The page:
It is, it has to be said, an attractive space. Bill’s has taken over one of Reading’s loveliest buildings, at the bottom of Chain Street, looking out over the churchyard of Reading Minster. It’s grand and imposing from the outside, but warm and cosy inside (and the outside space, usually packed with people enjoying breakfast and lunch in the summertime, is one of town’s better al fresco spots). It seems a bit churlish to point out that it looks and feels identical to the site in Brighton that I went to long before the expansion, when there were only two branches and they were owned by the titular Bill – after all, most people wouldn’t realise they were eating in a clone. But I did, and it was a little unnerving.

The menu was uninspiring. It felt like a beige selection of dishes with little or no signs of seasonality (starters were mainly salads, which I don’t mind per se but didn’t feel especially autumnal). The mains – drawn up by a focus group, perhaps – were almost calculated to be inoffensive, so there were some burgers for people who like burgers, steak for people who like steak, a couple more salads, a curry for people who like curry, a risotto for people who are plain out of ideas and a duck pie and fish pie for people who like to help restaurants make healthy profits on mashed potato.

Starters were not promising at all. The nicest thing I can say about the calamari is that they were reasonably fresh and you got quite a lot of them (comments that could equally apply to, for example, a bag of apples from M&S). But they didn’t taste of much. It was just a pile of panko coated nothingness, served in the kind of irritating bowl that made it impossible to take them out or cut them with a knife and fork. There was also a big bland lake of something which professed to be garlic and lemon mayonnaise and tasted of neither (in fact, until I read the menu I assumed it was an underachieving tartare sauce, I still think it might be).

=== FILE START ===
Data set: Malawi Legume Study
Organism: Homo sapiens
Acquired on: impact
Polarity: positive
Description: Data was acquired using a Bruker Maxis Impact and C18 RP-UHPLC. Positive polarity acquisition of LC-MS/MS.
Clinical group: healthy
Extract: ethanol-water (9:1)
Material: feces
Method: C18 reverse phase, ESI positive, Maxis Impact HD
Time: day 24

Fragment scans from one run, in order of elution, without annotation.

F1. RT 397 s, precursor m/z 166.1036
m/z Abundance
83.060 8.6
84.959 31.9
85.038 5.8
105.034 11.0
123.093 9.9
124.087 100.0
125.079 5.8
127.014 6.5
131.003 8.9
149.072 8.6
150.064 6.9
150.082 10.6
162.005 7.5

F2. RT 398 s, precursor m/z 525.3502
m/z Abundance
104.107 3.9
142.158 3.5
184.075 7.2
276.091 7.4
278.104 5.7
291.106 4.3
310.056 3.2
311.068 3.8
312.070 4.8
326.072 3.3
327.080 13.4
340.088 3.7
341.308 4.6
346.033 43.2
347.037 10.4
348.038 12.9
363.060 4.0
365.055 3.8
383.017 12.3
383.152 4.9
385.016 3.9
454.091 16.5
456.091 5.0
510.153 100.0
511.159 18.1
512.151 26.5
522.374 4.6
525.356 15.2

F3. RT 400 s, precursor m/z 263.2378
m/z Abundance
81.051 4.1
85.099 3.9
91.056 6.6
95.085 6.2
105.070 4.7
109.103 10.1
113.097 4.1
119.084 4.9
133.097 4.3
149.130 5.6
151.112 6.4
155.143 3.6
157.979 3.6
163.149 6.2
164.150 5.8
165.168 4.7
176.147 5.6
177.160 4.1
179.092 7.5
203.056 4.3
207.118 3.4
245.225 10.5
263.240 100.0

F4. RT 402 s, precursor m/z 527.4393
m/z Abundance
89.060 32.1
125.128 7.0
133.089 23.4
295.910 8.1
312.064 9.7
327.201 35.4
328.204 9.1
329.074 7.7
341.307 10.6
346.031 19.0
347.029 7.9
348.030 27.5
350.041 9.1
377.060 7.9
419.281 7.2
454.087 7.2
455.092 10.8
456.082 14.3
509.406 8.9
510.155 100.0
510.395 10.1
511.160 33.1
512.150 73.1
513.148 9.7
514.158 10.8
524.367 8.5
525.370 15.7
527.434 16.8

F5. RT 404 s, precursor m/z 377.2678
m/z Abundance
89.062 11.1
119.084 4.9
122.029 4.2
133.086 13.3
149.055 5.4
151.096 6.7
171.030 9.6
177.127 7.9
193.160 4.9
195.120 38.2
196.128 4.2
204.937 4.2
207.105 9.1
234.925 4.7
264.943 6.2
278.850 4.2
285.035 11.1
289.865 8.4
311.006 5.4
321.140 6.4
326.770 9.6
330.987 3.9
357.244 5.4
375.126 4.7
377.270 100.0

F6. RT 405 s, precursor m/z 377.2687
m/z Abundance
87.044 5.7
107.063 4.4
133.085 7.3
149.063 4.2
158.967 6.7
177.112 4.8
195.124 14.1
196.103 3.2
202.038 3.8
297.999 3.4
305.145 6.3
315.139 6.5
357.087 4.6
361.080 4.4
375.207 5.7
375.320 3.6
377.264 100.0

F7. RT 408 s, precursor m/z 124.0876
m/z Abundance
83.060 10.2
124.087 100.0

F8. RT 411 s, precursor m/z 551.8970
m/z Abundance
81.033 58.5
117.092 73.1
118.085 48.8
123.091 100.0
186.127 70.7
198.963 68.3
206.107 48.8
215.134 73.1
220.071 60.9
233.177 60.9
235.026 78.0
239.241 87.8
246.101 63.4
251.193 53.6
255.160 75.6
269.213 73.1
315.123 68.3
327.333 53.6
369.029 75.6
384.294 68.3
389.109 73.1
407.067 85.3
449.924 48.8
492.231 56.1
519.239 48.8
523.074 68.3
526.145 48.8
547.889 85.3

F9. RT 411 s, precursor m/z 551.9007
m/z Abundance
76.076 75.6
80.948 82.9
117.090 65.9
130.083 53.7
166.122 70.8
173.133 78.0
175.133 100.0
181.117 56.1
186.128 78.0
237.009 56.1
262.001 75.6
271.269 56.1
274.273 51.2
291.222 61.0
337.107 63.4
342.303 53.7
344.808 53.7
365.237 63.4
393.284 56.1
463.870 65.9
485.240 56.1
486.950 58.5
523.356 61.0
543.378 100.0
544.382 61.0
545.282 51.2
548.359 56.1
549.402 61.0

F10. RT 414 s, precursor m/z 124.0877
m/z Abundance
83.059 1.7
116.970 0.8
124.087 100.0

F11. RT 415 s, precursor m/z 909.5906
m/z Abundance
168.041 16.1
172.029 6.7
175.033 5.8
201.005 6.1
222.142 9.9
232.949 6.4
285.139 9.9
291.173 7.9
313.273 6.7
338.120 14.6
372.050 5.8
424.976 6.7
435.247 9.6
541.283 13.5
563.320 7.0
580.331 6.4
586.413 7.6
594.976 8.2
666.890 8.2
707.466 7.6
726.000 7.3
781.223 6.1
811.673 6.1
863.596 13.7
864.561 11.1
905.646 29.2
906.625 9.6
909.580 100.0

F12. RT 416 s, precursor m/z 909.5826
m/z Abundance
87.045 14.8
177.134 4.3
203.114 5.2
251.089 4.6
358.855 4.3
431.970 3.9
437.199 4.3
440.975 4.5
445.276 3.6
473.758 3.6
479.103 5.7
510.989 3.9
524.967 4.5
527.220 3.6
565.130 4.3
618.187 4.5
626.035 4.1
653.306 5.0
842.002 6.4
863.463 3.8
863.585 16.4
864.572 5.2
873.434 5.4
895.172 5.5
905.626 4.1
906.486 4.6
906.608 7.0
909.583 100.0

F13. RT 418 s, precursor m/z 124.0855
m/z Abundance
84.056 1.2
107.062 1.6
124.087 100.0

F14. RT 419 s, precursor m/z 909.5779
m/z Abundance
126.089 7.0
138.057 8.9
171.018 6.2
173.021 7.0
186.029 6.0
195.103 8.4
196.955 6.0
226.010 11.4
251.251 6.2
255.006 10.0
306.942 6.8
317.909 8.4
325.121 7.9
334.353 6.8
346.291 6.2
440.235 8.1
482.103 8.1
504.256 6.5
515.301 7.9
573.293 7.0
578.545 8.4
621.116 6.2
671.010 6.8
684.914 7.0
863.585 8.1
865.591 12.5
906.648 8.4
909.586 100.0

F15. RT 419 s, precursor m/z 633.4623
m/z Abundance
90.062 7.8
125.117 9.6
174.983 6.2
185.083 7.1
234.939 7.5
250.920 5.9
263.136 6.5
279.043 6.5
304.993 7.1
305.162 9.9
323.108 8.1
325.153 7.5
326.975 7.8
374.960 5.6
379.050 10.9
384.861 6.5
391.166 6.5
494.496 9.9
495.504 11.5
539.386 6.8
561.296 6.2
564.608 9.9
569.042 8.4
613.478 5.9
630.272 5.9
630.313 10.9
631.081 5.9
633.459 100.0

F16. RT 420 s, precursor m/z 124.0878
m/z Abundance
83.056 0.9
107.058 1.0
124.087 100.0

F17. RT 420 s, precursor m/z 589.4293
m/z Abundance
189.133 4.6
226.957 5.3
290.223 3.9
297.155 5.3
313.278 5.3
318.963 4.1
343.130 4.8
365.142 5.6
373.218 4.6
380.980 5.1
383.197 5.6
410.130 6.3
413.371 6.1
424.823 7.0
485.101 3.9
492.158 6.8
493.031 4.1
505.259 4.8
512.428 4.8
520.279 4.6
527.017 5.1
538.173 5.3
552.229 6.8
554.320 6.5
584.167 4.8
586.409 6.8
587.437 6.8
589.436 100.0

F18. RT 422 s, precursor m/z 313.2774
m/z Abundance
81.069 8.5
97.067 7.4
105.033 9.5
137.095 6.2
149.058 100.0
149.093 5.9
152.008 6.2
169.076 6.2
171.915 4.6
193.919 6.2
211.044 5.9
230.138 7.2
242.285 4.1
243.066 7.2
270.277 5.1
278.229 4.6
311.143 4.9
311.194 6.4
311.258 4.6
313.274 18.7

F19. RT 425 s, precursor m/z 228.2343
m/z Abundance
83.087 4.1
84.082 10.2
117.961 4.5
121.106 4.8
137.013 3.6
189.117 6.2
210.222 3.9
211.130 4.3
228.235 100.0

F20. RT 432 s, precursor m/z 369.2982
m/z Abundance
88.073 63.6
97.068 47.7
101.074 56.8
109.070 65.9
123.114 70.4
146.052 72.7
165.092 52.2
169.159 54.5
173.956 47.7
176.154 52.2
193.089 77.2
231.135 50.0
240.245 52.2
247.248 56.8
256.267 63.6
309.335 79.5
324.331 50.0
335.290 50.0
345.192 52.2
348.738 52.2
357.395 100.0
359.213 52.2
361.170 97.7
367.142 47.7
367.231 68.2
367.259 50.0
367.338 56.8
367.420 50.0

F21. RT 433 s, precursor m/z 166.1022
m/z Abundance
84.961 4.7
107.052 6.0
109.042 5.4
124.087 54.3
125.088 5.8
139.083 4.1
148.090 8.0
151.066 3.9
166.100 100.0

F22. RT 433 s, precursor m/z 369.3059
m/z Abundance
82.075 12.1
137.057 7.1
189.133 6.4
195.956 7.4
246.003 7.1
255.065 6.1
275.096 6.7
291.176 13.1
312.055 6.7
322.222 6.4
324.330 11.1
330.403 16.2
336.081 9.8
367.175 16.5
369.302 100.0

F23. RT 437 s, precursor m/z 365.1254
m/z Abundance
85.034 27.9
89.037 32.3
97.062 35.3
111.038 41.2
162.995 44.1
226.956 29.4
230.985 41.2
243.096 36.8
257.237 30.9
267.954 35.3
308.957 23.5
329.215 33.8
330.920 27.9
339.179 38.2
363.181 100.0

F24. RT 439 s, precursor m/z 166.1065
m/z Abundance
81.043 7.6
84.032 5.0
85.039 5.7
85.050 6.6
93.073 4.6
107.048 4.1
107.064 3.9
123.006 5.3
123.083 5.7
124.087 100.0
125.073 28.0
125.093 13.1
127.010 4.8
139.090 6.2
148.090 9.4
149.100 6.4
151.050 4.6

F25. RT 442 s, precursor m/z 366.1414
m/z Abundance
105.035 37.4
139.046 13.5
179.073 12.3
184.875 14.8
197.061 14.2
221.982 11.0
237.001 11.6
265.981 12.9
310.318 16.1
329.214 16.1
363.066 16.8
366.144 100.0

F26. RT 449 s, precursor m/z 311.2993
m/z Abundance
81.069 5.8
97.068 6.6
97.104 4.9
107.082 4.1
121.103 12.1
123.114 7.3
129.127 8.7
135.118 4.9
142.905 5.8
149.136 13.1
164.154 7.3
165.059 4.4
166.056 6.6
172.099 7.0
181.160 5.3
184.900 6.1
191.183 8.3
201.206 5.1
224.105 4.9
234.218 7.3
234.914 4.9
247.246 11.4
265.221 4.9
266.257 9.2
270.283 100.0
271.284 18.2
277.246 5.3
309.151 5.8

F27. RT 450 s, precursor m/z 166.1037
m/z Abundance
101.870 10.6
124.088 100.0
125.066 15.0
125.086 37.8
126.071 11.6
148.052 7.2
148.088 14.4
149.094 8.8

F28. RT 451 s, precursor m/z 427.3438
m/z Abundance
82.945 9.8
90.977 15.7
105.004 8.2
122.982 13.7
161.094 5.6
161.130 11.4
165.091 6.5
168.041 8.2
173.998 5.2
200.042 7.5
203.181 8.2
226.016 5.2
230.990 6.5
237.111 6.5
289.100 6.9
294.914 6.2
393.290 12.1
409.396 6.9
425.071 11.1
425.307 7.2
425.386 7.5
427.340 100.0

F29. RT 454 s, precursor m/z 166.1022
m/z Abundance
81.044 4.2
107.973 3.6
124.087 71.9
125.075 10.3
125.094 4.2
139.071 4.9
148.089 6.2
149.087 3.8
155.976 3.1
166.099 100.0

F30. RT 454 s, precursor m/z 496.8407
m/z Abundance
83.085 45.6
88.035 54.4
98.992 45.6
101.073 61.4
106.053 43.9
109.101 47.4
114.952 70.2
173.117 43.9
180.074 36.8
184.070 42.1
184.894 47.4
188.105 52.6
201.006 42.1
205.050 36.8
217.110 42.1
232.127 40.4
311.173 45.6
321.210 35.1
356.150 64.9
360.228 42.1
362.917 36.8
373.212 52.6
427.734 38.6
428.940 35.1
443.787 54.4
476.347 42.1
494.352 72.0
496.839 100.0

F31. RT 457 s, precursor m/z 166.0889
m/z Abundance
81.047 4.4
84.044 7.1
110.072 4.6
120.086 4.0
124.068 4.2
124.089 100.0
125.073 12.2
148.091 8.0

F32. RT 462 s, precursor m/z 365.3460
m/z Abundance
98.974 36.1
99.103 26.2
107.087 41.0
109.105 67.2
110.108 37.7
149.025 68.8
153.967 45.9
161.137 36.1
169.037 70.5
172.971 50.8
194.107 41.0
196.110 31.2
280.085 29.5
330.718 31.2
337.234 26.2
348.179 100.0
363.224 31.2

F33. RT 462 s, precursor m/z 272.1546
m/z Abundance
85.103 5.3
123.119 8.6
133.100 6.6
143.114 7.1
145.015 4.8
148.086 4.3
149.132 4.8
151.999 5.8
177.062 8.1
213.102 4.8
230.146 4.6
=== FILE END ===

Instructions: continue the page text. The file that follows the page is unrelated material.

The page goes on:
Squid

The halloumi, chickpea and couscous salad was, well, OK. It was three slices of nicely grilled halloumi on top of a saucer of couscous which had a few but not quite enough interesting things mixed in; pomegranate seeds, tiny bits of fresh mint and some yoghurt. I wish I’d counted the chickpeas as I am pretty sure they didn’t scrape into double figures and the tomato was easy to count because, despite being mentioned on the menu, that was a big fat (or rather a tiny skinny) zero. It was fine purely because of the salty, squeaky grilled halloumi on top: the rest was just background noise. But how much skill does it really take to grill some halloumi?

By this stage I fully expected the mains to be terrible, but bafflingly they weren’t. Hake with rosti and salsa looked the most potentially interesting thing on the menu and was a genuine delight – a firm square of well-seasoned, well cooked fish with a salty, crispy skin and lovely big flakes, on top of something that wasn’t really crispy enough to be a rosti but was pleasant all the same, a potato cake shot through with parsley and spring onions. The coarse salsa it was served with – sweet halved cherry tomatoes, cubes of avocado, a smattering of capers – added the freshness the dish needed, although it was fridge-cold which jarred with the other components. Really though, it was lovely, and at just under twelve pounds it felt like a decent, sensibly-priced dish (although maybe not a popular one: looking at most of the tables around me all I could make out was brioche bun after brioche bun).

Fish

The menu was so lacking in other choices I fancied that I went for fillet steak, from the specials menu (although I’m not sure what’s so special about a fillet steak when the rest of the year Bill’s does rump, sirloin etc.). That quibble aside, it was spot on: a nice hefty steak, cooked exactly as requested (rare, in this case) – something you should be able to take for granted but so often can’t. And some attention to detail had gone into the accompaniments. The watercress was properly dressed and delicious rather than just token greenery, and the potato gratin – a generous portion in a little cast iron pan – made a pleasant change from frites. Still, a twenty quid dish (or twenty-one if you add garlic butter as I did; I figured in for a penny in for another pound), and as much as I enjoyed it I did find myself thinking about all the other dishes you could buy with that money in Reading.